A New Legacy for New York

Here is another view from my workshops at Penrhyn Castle’s New Legacy School of Woodworking on the Saturday before I left for New York. Isn’t it just preciously lovely to see fields of golden daffodils nodding their heads in wind-tossed cluster groups like this?

I thought that you would like that. A photo never can do justice to a scene like this really, but even so.

Needless to say I arrived stateside safely after a good flight. Unfortunately security couldn’t cope with the extensive arrivals and transfers and I missed my connection even though I had more than two hours between flights. The alternative flight two hours later was overbooked but I took a standby and it came good because of a no-show so I made it in just fine. My friend Tom met me at Albany and we drove on to Greenwich after dinner at a Macaroni grill in Albany.

After a good night’s rest and easing on through a relaxed morning, I spent the afternoon at the woodshop. More going on here than in the New York Stock Exchange

On the outside, very cold in the wind, the guys were raising posts and cross members that form the new porch at the side of the workshop. Mark’s trying to align the long crossties that carry the roof rafters later. The backhoe jib was specially made to help with this and worked just great. It’s a shame that by the time the joints are all together the insides of the joints will never be seen. Nick was busy over the weekend creating this masterpiece of timber framing with a young team of trainees who formed the whole by hand including shaping the arch braces using the notching and spokeshaving methods we use throughout our classes. We have the last bay to tag on tomorrow so I am glad to be around for that.

I have always loved to see joints going together like this. The absolute integrity replicated from patterns laid down centuries ago and still practiced in young craftsmen.

Chisels and handsaws chopping and chiselling out mortises and of course we use some modern methods and drills as well.

 

 

I like the scientific approach here—this is Gary making certain the joints seat fully before pegging.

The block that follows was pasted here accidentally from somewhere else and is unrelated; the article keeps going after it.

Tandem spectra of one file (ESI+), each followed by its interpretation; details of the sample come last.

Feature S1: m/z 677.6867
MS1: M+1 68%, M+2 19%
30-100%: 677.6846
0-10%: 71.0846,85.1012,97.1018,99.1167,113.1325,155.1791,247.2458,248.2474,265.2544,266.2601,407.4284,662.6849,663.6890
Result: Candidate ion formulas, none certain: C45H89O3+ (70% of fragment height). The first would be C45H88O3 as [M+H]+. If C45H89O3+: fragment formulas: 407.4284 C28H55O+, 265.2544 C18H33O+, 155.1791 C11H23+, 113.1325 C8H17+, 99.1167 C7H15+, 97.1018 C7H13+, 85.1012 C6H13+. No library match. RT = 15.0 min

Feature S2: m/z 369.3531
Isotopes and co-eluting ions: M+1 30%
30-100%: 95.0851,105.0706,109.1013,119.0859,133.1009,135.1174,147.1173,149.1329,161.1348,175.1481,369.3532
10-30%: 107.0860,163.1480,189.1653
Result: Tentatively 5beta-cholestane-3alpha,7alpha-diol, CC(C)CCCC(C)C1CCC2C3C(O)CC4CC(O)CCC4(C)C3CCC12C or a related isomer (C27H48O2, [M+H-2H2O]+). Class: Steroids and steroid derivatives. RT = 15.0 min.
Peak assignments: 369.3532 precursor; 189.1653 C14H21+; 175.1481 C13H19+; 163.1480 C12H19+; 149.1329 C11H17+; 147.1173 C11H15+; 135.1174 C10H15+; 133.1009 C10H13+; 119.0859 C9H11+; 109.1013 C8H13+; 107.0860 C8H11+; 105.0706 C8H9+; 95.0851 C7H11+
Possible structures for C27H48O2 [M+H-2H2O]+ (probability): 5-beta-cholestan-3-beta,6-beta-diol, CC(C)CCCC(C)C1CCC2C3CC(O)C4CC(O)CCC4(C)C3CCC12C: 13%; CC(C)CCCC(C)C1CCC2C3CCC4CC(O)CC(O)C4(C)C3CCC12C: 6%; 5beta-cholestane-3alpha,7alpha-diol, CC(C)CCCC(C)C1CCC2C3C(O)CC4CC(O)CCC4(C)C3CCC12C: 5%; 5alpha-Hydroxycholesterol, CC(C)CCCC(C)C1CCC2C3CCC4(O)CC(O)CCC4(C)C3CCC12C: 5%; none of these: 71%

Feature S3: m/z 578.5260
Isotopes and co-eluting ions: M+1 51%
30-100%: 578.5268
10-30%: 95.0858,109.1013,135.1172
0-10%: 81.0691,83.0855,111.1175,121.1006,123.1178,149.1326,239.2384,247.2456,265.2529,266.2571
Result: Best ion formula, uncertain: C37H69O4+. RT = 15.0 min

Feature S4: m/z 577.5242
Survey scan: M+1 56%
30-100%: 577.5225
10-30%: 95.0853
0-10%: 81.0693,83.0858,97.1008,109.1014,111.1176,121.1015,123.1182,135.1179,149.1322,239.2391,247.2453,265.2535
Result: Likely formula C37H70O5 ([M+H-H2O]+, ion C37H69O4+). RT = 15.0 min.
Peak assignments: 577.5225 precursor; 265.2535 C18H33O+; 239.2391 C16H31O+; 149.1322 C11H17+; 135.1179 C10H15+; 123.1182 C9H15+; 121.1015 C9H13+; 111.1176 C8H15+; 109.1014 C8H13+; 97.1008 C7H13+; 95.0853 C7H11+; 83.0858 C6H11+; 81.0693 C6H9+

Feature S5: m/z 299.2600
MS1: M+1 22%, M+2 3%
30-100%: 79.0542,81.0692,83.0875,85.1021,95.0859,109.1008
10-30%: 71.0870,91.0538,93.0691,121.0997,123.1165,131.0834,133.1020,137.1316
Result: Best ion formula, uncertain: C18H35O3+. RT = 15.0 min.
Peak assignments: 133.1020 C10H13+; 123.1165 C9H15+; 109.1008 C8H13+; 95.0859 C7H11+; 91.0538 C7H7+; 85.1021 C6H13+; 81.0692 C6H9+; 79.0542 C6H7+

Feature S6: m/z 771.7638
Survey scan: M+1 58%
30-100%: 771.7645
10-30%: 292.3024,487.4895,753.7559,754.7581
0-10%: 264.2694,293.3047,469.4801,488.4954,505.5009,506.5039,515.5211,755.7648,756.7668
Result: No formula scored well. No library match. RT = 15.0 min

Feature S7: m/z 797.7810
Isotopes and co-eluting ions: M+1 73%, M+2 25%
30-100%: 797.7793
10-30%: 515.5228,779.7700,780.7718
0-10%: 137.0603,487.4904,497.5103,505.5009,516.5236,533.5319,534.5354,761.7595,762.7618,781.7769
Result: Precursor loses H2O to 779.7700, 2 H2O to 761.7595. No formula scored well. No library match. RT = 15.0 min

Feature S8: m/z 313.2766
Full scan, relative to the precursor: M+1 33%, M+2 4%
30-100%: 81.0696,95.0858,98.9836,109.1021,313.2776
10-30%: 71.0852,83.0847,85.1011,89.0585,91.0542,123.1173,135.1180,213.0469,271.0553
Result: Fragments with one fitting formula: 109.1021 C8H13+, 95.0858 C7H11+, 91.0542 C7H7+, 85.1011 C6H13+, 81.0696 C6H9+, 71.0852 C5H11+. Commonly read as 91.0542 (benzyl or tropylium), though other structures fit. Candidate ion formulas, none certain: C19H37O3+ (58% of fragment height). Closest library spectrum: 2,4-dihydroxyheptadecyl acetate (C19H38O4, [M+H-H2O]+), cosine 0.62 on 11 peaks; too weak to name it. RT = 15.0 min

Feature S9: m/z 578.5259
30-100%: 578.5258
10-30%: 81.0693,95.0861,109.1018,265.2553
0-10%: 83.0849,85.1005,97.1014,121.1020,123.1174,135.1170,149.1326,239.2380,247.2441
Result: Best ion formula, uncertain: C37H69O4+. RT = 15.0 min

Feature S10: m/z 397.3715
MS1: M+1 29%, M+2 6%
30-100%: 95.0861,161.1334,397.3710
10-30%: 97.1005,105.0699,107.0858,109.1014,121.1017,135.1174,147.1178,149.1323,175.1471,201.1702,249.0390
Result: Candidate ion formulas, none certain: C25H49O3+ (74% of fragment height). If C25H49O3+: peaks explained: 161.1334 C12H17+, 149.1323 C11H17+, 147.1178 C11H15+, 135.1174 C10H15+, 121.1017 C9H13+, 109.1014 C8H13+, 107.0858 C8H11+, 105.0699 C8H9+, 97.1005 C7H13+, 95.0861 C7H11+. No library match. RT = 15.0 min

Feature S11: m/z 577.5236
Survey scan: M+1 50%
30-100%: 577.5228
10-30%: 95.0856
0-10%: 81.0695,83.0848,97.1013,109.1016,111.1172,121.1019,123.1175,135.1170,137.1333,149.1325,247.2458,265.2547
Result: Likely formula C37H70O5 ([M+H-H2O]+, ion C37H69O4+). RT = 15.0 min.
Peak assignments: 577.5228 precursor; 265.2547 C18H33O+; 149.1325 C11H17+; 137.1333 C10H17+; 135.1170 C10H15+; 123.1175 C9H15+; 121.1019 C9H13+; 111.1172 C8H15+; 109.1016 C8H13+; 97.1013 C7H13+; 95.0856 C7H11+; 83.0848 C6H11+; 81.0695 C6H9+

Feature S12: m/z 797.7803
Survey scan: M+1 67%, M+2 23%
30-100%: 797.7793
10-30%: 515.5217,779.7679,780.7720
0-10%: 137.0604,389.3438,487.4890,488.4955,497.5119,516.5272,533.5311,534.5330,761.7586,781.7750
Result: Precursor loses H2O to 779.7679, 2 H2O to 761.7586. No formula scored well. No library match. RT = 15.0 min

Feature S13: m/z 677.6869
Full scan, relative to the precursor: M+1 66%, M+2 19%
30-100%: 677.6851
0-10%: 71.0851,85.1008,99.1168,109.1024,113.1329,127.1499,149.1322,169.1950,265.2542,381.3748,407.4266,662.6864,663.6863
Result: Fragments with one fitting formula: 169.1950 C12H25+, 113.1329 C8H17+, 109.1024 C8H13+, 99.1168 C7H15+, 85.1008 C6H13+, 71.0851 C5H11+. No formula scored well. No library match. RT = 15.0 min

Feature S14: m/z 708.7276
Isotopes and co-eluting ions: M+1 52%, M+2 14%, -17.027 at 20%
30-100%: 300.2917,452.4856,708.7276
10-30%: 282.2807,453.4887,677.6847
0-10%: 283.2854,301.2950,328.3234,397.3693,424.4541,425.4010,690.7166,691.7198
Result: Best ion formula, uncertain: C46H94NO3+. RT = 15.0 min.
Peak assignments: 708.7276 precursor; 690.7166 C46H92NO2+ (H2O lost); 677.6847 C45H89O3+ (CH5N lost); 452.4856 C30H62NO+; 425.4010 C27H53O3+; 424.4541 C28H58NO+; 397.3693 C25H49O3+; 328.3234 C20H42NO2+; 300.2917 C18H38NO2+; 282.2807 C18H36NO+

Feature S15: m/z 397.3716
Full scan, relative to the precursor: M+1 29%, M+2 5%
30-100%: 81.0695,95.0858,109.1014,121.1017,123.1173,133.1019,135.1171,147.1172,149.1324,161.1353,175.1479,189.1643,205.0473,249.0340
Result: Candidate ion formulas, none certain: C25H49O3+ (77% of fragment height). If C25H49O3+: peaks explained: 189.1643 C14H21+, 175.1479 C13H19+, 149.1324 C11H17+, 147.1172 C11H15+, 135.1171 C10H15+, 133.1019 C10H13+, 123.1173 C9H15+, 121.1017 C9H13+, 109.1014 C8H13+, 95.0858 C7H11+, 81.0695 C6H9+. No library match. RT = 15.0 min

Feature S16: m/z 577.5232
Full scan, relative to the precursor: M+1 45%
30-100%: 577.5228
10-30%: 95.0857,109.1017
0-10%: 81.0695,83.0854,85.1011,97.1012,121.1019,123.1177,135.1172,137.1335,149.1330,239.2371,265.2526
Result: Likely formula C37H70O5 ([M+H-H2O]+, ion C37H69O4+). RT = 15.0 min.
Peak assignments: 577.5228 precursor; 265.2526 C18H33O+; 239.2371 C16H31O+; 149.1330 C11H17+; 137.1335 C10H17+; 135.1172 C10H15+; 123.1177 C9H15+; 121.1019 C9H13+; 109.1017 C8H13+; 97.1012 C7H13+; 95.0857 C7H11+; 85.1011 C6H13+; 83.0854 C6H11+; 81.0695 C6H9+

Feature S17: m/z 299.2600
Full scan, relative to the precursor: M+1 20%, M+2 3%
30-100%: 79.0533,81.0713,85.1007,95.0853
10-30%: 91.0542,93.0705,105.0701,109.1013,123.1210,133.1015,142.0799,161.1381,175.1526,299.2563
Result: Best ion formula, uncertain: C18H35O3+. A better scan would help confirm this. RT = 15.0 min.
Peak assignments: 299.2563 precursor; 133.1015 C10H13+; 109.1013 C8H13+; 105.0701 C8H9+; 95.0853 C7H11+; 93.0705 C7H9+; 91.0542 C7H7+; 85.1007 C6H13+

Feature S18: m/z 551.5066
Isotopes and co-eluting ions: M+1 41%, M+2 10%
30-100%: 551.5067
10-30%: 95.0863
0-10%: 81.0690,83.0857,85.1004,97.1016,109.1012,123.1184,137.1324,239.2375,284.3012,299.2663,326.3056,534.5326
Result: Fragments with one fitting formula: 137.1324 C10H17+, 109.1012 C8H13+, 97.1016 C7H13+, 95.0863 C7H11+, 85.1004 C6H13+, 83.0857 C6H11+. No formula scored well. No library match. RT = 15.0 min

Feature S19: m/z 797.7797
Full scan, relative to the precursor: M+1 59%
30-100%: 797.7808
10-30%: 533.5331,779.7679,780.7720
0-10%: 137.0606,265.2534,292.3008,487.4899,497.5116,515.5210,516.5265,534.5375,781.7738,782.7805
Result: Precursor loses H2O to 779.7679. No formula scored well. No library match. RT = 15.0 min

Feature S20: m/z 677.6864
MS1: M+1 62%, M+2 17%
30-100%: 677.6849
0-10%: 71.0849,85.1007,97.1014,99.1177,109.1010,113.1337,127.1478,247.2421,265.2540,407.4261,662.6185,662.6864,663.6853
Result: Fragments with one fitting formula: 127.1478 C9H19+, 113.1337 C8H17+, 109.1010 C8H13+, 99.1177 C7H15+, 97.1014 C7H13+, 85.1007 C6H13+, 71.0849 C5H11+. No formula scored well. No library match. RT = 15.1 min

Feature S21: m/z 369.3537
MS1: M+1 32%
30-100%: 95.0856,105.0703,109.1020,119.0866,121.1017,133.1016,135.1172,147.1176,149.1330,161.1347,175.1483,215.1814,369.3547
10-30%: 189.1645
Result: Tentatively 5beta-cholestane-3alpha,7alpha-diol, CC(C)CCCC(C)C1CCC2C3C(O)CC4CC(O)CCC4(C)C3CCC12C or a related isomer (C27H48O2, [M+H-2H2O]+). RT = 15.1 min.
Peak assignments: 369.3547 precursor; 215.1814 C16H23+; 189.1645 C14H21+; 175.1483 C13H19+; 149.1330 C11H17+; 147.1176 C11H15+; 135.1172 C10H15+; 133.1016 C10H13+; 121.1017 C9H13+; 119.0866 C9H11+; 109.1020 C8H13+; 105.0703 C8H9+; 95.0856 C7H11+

Tom here was fitting a new vice to one of the new benches. The new vises arrive this week and so by next weekend we may have them all in place. I like to see the frames, tops and aprons waiting to be completed. It’s still quite a challenge, but they should all be ready two weeks before our inaugural classes take place mid April.

 

One thing I’ve grown to appreciate through my more recent years, perhaps a decade or two now, is watching and working with groups of willing team members team-working together. Oh, I can find dozens if not hundreds of individuals working hard alone, that’s not the point. We all know that anyone can do that, no, it’s finding people that can put aside their own aspirations to work on something bigger than just me, me, me. Now that’s the real challenge. I have worked with many people who talk of being team players and part of a team, but at the end of the day, as long as they are the ones that score, they don’t mind who helps them.

Ask yourself a question I was asking myself this afternoon as I watched my friends working together. Why would young woodworking craftsmen put so much effort into making something this way? Just why would they do that? I will give you the answer to that over the rest of this week. Meanwhile think of the Northeastern Woodworkers Show this coming weekend and be sure to look me and my friends up at the New Legacy New York booth.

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